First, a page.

End-of-year payouts will total $150,000, with points based on a member’s top six scores. Again, one of those six year-end scores must come from a live, non-online tournament.
Another interesting change for 2012 is that the top 100 players at the end of the year will be guaranteed entry into the 2013 NHC Finals. Last year 12 players would have benefited if that rule existed then. This year I anticipate that number being higher.
Also new for 2012 is an automatic $5,000 bonus paid to anyone who wins more than one NHC qualifying tournament (live or online). A small handful of players accomplish that impressive feat every year, so it would be a surprise if the NTRA did not have to pay out on that – multiple times.
I have learned a lot over the past decade about how to approach an upcoming tournament. For starters, it is critical to be prepared. You need to have handicapped all the races ahead of time. Doing so, you will know how the races later in the day shape up, which would likely affect your decision making during the afternoon. Let’s say you’re in a contest with a lot of optional plays, but the last couple of races on the day are short fields at the two West Coast tracks. Obviously, you would not want to “save” a play and end up having bullets in your holster for those races.
If you are at a live event, stay focused and don’t get influenced by the talk of players in the tournament. “So and so had that one.” Or, “So and so hit a $10 trifecta in that last race.” Unless you actually know this for a fact and seen the leaderboard reflect such a result, there is no sense letting “rumors” affect your play. Stick to your gameplan, and weed out the distractions. You and your game will be better off for it.
Speaking of distractions, tournaments are fertile ground for just that. It is very easy to get distracted, especially when one is playing at a live event. You run into people you know. You’re talking to other players at your table. You’re trying to get comfortable and figure out the best view of the tv’s. Most likely you are in a different environment that you are used to when playing the races. Something as simple as getting “late changes” for today’s races is different, especially for players used to clicking a couple of buttons on their computer at home. Stay focused and anticipate the distractions that could occur…because they will.
Fully understand the format of the contest you are playing. You shouldn’t have to look up anything up in the rules during the course of the tournament. Read the rules multiple times, just in case you missed something the first time. And just because you played the contest last year, doesn’t mean the rules are the same this year.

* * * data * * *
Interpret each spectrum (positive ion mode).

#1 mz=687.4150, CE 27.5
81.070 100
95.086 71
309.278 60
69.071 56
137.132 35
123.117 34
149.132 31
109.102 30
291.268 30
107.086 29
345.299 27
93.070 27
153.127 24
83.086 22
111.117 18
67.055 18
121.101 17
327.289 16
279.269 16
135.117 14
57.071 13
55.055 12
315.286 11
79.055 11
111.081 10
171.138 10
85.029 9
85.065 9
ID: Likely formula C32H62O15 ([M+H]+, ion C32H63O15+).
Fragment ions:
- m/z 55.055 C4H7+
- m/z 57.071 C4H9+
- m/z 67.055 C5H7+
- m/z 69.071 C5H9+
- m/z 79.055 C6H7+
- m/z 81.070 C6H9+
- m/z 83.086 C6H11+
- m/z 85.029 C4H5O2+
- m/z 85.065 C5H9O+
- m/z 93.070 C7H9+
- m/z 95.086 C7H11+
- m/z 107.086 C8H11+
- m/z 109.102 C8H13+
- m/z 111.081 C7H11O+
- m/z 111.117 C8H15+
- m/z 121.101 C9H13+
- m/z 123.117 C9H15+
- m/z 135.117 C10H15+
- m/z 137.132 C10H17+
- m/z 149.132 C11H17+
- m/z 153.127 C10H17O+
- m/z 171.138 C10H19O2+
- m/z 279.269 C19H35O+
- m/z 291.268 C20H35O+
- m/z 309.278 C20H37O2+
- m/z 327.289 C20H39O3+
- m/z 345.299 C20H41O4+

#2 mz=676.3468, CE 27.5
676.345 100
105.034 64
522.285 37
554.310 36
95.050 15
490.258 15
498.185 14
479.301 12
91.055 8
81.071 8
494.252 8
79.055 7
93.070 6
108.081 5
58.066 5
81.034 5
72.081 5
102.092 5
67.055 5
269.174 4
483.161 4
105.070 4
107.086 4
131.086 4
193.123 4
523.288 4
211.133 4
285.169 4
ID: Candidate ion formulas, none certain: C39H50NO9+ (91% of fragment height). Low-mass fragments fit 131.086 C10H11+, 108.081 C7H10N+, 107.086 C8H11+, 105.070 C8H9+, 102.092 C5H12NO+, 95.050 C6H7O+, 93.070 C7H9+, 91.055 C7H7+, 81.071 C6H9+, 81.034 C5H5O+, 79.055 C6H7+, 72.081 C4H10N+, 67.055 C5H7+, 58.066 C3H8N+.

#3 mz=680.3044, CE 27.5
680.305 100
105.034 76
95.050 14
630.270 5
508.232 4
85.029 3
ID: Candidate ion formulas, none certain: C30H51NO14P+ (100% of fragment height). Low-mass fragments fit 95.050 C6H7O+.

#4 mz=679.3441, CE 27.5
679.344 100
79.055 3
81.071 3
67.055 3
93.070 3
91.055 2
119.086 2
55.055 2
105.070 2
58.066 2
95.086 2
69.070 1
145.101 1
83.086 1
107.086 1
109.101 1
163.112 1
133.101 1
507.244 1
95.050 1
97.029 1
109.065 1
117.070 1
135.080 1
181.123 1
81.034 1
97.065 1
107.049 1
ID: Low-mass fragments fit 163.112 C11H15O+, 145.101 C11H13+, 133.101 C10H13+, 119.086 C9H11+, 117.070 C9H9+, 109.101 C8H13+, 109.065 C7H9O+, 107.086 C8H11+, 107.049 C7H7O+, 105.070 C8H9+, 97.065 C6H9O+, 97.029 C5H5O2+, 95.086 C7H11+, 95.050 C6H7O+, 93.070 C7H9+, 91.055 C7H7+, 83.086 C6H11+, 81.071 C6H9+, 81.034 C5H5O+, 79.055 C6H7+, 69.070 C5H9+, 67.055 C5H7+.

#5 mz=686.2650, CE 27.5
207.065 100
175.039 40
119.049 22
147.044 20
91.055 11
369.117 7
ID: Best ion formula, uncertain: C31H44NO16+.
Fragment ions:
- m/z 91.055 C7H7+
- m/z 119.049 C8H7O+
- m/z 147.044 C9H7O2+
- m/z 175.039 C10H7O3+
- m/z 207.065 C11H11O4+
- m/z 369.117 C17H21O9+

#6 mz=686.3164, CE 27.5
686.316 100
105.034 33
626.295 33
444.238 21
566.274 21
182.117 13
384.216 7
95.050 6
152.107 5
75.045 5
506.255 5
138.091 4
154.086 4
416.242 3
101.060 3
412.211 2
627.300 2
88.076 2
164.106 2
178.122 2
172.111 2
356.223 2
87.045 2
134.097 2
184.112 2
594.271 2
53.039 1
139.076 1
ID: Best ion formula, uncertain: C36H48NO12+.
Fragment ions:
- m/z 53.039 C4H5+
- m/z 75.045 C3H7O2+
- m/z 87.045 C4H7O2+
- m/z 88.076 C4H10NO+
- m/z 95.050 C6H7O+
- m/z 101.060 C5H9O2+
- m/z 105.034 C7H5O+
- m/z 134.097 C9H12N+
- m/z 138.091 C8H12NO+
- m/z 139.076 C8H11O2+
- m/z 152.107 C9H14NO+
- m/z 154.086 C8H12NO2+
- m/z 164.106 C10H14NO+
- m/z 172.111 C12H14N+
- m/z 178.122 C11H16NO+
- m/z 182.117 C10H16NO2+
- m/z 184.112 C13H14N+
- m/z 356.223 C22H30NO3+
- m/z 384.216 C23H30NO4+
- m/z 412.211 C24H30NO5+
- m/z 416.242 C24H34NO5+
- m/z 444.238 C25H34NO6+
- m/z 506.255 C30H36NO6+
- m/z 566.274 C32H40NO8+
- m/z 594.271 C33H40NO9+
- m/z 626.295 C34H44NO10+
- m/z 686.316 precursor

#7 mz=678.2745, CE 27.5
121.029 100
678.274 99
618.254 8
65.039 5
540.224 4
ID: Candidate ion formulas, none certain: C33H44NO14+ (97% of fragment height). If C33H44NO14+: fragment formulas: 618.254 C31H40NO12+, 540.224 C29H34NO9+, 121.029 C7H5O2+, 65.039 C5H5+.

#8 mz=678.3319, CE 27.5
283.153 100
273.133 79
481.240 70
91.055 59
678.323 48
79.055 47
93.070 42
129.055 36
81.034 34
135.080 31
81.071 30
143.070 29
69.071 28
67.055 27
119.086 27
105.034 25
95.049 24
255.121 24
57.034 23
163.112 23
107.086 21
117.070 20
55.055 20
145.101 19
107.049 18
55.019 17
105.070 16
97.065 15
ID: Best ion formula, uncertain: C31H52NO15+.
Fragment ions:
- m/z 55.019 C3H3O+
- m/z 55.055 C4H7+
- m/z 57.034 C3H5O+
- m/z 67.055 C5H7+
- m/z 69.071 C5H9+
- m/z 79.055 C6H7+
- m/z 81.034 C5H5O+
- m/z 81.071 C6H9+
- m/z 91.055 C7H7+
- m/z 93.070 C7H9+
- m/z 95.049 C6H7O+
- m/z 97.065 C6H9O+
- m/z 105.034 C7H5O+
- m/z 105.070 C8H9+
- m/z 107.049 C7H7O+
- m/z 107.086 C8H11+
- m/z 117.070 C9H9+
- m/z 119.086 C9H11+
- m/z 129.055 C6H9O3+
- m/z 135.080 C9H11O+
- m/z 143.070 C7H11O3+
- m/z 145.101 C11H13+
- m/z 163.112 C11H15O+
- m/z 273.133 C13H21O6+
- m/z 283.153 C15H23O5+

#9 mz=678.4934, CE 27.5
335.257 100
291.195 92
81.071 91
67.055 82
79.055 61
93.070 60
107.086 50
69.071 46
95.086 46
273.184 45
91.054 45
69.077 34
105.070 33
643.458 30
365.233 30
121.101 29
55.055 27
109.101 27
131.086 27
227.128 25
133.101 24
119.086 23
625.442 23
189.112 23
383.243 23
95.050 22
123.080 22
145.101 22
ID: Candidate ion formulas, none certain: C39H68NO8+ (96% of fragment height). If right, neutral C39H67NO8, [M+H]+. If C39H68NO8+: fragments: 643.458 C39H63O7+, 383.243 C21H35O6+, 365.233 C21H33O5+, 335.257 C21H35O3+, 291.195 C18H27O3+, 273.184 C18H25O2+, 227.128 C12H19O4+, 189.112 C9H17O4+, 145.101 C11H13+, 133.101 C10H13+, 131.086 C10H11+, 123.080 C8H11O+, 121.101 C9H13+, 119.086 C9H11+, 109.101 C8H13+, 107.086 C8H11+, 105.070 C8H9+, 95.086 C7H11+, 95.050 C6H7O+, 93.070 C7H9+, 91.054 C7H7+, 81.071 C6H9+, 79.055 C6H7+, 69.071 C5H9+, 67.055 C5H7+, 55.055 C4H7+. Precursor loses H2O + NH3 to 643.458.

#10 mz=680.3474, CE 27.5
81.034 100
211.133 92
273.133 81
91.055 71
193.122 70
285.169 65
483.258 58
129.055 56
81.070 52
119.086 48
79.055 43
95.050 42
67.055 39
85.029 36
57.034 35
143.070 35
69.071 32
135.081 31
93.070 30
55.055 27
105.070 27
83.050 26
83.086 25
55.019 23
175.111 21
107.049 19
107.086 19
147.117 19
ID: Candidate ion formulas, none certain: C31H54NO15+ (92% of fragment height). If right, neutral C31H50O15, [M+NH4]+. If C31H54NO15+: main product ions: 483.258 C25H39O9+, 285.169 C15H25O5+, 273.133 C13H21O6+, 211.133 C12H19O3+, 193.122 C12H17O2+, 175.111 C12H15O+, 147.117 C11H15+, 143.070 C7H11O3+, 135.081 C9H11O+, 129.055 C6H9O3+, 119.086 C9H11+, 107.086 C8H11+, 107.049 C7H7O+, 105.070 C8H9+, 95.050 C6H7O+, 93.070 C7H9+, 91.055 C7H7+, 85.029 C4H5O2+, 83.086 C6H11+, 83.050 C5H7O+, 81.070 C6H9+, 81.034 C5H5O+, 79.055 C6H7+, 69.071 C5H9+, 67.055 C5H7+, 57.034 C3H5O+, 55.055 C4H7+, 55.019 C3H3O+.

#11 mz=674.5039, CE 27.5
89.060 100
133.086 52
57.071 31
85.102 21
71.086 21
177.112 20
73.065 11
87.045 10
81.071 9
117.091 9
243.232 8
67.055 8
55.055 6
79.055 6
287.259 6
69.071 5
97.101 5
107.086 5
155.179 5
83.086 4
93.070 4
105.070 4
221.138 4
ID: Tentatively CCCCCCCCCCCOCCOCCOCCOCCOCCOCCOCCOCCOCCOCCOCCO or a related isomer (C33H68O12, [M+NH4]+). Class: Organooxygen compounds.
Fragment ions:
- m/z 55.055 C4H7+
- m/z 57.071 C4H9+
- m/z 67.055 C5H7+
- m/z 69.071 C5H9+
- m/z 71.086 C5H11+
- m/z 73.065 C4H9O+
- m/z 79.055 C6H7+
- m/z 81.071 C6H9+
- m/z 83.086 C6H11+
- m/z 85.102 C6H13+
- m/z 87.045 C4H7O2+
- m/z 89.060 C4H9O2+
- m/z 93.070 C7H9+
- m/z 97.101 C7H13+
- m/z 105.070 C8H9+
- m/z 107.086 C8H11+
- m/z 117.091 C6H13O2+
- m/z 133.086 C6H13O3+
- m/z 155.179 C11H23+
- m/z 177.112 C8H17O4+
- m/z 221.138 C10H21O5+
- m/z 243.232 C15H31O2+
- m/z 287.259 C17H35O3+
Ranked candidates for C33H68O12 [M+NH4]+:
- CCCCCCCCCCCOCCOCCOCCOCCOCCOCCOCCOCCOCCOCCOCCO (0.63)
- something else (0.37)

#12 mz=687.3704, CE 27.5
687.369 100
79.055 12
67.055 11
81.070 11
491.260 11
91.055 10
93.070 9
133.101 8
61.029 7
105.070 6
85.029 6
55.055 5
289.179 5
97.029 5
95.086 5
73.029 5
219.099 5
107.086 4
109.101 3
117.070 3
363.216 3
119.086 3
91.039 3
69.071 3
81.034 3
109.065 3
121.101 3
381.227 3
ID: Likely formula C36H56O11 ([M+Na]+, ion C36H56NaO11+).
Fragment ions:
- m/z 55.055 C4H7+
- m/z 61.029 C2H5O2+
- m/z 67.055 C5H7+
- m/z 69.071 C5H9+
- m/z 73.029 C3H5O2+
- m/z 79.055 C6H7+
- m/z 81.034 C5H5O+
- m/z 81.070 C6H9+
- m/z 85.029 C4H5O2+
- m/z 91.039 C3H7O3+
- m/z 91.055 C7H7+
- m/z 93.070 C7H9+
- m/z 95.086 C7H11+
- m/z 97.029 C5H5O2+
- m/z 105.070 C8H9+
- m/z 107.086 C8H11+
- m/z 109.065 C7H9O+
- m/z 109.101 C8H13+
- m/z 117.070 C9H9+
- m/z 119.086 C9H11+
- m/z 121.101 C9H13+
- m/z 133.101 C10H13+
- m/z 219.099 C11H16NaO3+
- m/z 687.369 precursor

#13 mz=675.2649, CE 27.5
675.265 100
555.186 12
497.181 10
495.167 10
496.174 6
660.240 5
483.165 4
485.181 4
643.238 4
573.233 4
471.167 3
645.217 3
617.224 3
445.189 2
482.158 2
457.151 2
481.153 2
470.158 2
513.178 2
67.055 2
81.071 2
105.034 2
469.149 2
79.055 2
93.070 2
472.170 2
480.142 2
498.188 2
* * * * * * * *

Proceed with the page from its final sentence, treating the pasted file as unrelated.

When you understand the rules and the format, you’ll be best prepared to have a game plan going in. You should have a good idea of what it takes to win the contest. What scores have previous winners had? Knowing the scores of previous winners and qualifiers will provide you an excellent barometer of what it will take to succeed in this year’s event. Little details can mean a lot, especially in handicapping tournaments.
I suggest mapping out a schedule for the year based on your budget, life schedule, willingness to travel, and overall passion for the handicapping tournament scene. One of the many advantages of doing this is that if you are attending a contest at an unfamiliar track, you can start following that circuit in the month or two leading up to the event.
Make sure you are not at a disadvantage when it comes to information. There are many sources of great handicapping resources in this day and age, and a horseplayer trying to win a tournament cannot afford to be in the dark. For example, there are some excellent private workout services such as the National Turf Clocker’s Report. You can’t afford to be ignorant about the fact that the favorite in the 7th at Santa Anita has been training like a slug, when some of your fellow tournament contestants are fully aware of this.
Finally, play to win. I can’t tell you how many times I’ve seen a contestant make their final play to finish somewhere “in the money.” This has become even more prevalent since the NHC Tour was started. It’s true that in some tournaments, like at NHQualify.com, it may not matter at the end of the day if you are first or fifth. However, in most tournaments it does matter. When you have the chance to win a tournament with a lucrative grand prize, take the shot. It doesn’t come around every day.